Slow food means a lot of different things. It’s a movement away from fast food. It’s eating food that is good for you, good for the people who produce the food, and good for the planet. It’s eating locally, sustainably, and seasonally. It’s also taking the time to sit down and enjoy a meal with each other. Food is one of the cornerstones of a culture – what do we want that to be? I’m really hoping the answer isn’t a fast food burger on the run but rather a meal prepared with care that is enjoyed at the table together. Granted we all occasionally need time to veg and decompress, but sitting down to a meal with someone at least a couple of times a week does wonders for the soul :)
I was lucky enough to have this important routine engrained in me at a young age and throughout my upbringing. (Thanks parents :) We always sat down to dinner together, and that made that time special – away from all the busy, distracting, stressful things in life. It’s a time to relax, talk, laugh, and enjoy food (and hopefully a nice little wine) together. Last week I had two things on my Friday schedule: picnic at Jazz in the National Sculpture Garden with friends and cook the artichokes we had in the apartment. It just had to happen, so we made the time to sit down to dinner on a Friday night. Make dinner with your roommate, your family, your significant other! Have a mini picnic with a coworker during the work day or a blow-out picnic on the weekend with all the fixin’s! Simply enjoy eating together.
The artichokes I did were inspired by a Food Network recipe I saw, but I just went with what we had in the apartment and ended up with quite the yummy new recipe! Everyone knows that the choke of the artichoke is the most annoying part, but once you do the work, scraping out all of those tiny little daggers, you are left with the best reward – the heart of the artichoke. Hmm, there’s a poem about that somewhere…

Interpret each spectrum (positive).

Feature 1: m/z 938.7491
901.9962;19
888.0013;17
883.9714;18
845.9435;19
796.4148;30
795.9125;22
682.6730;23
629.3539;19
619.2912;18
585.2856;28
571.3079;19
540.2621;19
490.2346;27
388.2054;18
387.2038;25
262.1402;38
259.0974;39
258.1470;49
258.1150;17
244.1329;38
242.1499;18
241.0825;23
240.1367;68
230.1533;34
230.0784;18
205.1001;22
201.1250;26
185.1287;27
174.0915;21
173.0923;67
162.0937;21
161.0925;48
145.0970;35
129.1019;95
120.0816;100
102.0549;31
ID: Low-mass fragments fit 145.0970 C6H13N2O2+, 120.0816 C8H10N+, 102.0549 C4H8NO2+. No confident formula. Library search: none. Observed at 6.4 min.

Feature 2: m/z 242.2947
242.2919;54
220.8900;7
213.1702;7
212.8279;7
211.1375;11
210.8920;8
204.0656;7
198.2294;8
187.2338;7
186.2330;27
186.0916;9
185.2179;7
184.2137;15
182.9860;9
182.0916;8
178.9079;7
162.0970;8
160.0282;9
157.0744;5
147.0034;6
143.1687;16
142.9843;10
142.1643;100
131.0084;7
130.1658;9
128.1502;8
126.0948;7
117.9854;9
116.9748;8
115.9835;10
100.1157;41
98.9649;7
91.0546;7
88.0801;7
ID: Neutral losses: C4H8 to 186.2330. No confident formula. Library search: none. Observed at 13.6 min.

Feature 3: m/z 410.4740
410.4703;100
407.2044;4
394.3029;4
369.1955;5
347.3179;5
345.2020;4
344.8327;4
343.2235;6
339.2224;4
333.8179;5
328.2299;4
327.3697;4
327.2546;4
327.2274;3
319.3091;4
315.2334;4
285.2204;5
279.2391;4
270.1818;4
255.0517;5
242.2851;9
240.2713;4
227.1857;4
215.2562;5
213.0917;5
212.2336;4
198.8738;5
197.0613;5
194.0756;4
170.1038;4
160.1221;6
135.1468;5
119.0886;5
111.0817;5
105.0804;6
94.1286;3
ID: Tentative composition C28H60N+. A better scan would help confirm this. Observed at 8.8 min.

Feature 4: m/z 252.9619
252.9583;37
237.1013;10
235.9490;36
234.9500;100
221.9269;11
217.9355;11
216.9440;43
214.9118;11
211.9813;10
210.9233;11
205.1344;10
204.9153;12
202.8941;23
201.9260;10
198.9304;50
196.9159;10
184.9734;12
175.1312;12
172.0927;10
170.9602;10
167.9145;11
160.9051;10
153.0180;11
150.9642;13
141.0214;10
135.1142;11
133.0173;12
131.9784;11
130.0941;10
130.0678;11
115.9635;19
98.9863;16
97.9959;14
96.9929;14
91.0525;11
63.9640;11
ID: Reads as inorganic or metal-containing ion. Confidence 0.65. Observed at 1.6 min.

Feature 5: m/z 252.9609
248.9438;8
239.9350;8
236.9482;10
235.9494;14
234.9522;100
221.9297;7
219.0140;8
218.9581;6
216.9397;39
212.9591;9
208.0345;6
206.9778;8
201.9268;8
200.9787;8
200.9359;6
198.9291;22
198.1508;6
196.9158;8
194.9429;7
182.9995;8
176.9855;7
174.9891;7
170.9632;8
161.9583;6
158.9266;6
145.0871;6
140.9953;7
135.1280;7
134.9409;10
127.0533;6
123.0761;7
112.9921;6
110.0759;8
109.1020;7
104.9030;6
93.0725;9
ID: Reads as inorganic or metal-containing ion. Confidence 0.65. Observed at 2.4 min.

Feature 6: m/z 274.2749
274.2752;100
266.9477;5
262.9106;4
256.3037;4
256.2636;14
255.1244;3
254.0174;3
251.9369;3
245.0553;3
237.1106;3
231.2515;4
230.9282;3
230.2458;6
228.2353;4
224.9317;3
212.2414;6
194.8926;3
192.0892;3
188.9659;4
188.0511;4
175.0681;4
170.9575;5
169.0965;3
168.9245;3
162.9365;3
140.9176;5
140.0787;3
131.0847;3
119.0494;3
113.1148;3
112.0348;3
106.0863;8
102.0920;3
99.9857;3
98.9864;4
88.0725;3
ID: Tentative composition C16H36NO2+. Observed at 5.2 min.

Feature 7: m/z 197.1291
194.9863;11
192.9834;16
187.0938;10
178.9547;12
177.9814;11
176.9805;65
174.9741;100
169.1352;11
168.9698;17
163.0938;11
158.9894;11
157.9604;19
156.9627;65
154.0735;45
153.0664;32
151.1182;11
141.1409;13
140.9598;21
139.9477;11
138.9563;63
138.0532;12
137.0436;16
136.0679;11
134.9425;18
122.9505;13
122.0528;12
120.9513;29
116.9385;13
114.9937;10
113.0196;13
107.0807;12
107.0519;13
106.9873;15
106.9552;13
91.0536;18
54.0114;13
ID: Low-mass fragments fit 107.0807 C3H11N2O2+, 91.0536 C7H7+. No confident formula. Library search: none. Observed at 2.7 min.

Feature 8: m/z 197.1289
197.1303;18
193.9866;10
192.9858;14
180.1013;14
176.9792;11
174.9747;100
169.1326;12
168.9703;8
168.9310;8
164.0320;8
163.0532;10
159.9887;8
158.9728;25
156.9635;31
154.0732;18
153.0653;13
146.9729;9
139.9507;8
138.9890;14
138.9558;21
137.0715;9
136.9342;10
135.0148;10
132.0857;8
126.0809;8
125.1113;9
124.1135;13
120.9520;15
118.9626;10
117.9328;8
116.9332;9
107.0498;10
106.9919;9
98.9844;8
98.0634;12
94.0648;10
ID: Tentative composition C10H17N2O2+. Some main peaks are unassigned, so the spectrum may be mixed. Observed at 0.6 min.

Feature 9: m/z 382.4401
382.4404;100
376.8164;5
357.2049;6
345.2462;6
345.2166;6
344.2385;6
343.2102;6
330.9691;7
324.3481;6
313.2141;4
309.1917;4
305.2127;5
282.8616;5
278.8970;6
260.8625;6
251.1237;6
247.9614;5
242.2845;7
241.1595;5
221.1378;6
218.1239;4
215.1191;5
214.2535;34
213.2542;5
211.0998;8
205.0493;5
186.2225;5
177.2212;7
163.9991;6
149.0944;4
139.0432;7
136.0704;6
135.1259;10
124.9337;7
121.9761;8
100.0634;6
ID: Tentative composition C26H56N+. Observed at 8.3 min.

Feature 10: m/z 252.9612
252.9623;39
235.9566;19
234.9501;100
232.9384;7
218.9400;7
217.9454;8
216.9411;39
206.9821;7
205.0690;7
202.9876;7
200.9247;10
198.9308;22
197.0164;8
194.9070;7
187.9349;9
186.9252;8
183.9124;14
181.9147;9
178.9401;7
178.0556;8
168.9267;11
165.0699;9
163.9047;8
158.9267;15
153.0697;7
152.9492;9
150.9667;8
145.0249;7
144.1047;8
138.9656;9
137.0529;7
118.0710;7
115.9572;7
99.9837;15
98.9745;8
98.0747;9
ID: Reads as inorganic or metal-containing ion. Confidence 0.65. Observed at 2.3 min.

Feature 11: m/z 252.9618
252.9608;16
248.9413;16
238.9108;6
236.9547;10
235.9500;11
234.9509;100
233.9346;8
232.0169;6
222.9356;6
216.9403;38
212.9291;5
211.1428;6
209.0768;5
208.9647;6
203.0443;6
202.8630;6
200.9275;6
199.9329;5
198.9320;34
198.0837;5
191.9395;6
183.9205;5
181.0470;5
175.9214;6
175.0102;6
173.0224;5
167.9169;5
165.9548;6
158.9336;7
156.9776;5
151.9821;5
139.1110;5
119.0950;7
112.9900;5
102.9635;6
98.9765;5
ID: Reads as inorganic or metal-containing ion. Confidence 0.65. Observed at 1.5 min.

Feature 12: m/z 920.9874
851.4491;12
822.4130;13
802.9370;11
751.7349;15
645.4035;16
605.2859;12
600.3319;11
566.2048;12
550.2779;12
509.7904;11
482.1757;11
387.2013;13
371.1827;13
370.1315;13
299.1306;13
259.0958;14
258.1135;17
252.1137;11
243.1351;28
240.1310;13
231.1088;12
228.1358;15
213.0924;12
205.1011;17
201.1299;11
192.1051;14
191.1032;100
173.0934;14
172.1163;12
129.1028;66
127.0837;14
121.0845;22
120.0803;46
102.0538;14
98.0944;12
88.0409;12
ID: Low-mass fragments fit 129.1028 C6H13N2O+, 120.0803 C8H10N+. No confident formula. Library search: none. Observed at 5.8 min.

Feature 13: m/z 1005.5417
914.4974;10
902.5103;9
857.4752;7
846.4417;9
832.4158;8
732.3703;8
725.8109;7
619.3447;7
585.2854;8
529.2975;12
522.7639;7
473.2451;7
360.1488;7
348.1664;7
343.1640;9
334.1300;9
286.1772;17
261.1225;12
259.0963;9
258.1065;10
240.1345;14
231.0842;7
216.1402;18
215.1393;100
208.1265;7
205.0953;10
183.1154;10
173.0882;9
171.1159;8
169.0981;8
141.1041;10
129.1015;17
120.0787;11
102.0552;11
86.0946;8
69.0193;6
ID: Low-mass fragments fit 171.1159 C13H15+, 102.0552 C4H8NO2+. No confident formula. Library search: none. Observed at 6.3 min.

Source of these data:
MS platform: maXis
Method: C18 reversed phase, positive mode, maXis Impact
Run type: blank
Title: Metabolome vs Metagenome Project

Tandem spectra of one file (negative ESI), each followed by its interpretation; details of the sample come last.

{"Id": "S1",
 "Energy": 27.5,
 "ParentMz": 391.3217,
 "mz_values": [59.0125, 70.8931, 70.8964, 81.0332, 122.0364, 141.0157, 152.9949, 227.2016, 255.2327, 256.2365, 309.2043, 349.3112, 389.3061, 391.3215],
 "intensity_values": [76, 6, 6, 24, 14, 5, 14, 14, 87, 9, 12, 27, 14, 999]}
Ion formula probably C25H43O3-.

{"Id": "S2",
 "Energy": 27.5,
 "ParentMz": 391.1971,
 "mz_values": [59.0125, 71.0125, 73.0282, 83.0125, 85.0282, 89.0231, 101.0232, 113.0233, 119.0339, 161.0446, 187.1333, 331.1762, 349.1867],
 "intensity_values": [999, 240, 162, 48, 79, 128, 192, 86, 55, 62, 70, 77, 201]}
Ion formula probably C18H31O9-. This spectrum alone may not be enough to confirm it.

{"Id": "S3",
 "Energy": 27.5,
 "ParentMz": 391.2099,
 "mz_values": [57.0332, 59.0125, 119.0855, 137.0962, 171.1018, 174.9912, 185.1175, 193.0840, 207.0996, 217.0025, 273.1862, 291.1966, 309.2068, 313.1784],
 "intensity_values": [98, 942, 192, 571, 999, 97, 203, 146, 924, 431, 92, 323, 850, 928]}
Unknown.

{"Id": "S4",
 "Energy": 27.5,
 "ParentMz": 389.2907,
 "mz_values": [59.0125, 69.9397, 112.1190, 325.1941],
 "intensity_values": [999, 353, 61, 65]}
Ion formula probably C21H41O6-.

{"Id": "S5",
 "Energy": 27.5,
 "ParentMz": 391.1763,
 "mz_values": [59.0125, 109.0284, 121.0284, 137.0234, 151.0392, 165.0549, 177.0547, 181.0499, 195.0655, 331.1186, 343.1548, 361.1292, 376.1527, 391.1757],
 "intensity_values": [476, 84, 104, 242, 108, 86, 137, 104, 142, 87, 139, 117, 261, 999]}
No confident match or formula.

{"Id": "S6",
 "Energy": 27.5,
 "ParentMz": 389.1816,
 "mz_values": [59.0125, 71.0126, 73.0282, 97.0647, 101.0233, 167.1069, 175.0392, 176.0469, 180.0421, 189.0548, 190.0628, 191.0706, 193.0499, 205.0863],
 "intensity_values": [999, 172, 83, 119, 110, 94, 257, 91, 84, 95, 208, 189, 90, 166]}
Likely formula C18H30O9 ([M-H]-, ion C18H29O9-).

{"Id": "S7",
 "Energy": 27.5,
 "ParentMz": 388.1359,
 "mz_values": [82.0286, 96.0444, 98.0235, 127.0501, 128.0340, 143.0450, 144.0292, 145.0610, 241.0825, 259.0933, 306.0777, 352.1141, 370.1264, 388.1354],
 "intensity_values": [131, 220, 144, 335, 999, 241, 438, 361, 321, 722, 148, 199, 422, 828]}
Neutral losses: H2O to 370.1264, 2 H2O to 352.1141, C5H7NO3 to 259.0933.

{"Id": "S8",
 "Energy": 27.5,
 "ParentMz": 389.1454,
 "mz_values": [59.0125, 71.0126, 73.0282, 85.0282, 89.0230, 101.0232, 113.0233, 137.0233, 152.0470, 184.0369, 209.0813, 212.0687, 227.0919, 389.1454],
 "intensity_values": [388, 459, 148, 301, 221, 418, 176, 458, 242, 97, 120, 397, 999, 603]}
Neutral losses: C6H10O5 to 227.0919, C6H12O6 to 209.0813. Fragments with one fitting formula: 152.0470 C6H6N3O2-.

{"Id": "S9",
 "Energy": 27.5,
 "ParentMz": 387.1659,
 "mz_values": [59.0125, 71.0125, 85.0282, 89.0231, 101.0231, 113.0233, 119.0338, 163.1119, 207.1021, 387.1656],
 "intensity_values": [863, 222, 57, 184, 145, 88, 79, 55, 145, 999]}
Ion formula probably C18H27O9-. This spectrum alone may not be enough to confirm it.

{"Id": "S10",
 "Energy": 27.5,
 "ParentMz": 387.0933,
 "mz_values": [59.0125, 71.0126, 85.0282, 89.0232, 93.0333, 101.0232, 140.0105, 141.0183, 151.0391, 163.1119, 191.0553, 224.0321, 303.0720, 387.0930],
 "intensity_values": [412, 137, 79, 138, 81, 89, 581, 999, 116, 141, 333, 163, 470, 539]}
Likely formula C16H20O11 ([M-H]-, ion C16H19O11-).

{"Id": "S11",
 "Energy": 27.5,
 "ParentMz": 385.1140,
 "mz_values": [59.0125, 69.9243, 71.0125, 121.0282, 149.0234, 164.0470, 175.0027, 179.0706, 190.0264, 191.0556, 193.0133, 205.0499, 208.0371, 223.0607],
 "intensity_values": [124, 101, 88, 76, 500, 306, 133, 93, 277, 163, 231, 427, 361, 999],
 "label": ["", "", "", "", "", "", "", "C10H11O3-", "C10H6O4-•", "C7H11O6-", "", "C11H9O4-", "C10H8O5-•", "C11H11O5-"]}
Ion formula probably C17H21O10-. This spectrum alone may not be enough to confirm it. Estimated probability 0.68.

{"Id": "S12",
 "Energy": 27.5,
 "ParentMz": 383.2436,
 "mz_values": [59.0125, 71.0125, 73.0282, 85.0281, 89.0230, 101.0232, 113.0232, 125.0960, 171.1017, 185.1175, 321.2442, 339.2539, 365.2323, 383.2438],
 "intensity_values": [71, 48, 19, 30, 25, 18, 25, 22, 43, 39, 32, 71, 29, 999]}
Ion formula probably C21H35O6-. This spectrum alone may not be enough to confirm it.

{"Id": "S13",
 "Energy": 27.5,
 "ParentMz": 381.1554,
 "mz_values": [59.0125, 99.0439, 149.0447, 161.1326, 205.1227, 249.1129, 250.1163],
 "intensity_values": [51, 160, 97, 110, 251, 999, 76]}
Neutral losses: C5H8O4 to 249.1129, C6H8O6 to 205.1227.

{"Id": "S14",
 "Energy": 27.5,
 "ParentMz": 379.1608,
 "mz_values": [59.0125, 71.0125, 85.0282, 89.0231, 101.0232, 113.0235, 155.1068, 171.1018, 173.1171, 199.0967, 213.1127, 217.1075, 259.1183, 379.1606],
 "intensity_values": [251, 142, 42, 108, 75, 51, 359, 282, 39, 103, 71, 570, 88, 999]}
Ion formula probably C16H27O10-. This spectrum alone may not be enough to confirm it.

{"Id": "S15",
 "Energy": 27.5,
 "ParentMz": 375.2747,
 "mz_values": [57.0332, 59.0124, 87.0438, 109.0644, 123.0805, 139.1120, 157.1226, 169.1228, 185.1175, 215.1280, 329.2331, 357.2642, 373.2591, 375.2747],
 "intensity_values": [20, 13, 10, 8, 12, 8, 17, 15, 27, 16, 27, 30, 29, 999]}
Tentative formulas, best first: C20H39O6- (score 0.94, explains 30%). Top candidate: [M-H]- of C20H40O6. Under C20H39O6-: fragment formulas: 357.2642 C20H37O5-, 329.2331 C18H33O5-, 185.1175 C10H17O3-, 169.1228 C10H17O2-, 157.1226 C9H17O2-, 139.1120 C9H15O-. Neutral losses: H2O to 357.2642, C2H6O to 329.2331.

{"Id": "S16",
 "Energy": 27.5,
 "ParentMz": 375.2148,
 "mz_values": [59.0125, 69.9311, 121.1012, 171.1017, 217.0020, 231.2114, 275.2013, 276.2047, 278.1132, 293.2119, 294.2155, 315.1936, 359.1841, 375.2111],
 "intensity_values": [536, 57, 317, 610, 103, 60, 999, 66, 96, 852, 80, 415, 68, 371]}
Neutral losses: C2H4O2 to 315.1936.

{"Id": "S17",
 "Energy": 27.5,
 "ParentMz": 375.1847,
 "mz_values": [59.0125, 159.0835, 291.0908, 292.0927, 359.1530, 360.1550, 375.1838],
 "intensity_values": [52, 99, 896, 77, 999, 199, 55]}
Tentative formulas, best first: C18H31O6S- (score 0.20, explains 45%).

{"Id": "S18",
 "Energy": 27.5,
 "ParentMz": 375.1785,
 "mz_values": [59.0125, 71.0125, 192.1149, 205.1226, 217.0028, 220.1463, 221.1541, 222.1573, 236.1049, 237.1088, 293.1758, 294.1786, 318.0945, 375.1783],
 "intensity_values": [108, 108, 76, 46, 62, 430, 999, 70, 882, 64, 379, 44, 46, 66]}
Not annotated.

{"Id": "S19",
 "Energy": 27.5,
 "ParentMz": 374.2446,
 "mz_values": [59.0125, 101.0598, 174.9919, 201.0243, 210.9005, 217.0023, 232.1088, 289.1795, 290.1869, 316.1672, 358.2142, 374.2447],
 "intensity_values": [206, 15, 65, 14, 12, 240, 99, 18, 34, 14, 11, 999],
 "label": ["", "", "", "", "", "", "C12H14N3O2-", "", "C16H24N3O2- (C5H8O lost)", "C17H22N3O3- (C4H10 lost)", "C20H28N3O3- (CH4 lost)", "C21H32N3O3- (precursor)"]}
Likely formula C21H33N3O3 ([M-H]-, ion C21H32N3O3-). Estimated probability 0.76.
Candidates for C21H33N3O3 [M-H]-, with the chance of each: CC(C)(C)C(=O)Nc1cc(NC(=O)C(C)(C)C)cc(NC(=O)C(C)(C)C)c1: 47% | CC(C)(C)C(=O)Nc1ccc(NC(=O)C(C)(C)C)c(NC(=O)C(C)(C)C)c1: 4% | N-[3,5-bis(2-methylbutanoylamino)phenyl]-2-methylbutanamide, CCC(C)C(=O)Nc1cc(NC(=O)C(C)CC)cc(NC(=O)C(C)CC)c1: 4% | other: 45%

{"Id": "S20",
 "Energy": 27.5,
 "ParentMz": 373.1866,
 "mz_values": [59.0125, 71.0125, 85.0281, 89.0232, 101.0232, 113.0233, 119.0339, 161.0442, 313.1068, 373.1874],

So I had never done it before, but I trimmed the artichoke leaves, and cut ‘em in half to cut out the choke before steaming them. Taking out the choke ahead of time is luxury! You’re left with all the best stuff of the artichoke, and a delicious filling to boot! This one had sun-dried tomatoes, olives, lemon, onion, garlic, and breadcrumbs. It would also be delicious with parmesan (alas, I didn’t have any) and/or capers. Do what you feel!
Here’s what I did:
*For two people as a main dish or four people as a side.
Preheat the oven to broil.
Cut off the tops with a big kitchen knife, and using scissors, trim the sharp points at the tip of each leaf of:
-2 artichokes (When buying, make sure the artichokes look nice and green and that all the leaves are held tightly together.)
Cut the artichokes in half length-wise, and using a paring knife and a spoon, cut/scrape out the entire choke from the center (the fuzzy-looking stuff in the middle if you’re not familiar. Careful – it’s like a cactus. Not cute and fuzzy, sharp and painful.) Either cut off the stems, or cut them back to the tender center with a paring knife.
Steam the artichokes for about 15-20 minutes. You know they’re ready when one of the outer leaves is easily removed and tender to eat.
While they’re steaming, chop and sauté until soft and golden (about 8 minutes):
-1 tsp. olive oil
-1/2 of a small onion (about a third of a cup before cooking)
-2 cloves of garlic, finely diced
Then mix together in a medium bowl:
-1/4 c. sun-dried tomatoes, chopped
-1/4 c. Mediterranean olives, chopped
-the juice of one lemon
-2 Tbs. olive oil
-the sautéed onion and garlic
-1/2 c. seasoned breadcrumbs
-1/2 tsp. pepper (and a dash of salt if you think it needs it, but I thought the tomatoes and olives did enough of a job there)
Once the artichokes are done, place them cut-side up in a baking dish, and stuff each one with the filling until you’ve used it all. Drizzle with a little bit of olive oil and bake under the broiler for 5-10 minutes until they’re nicely browned on top. Enjoy at the table together with a glass of wine!
*French phrase for fun: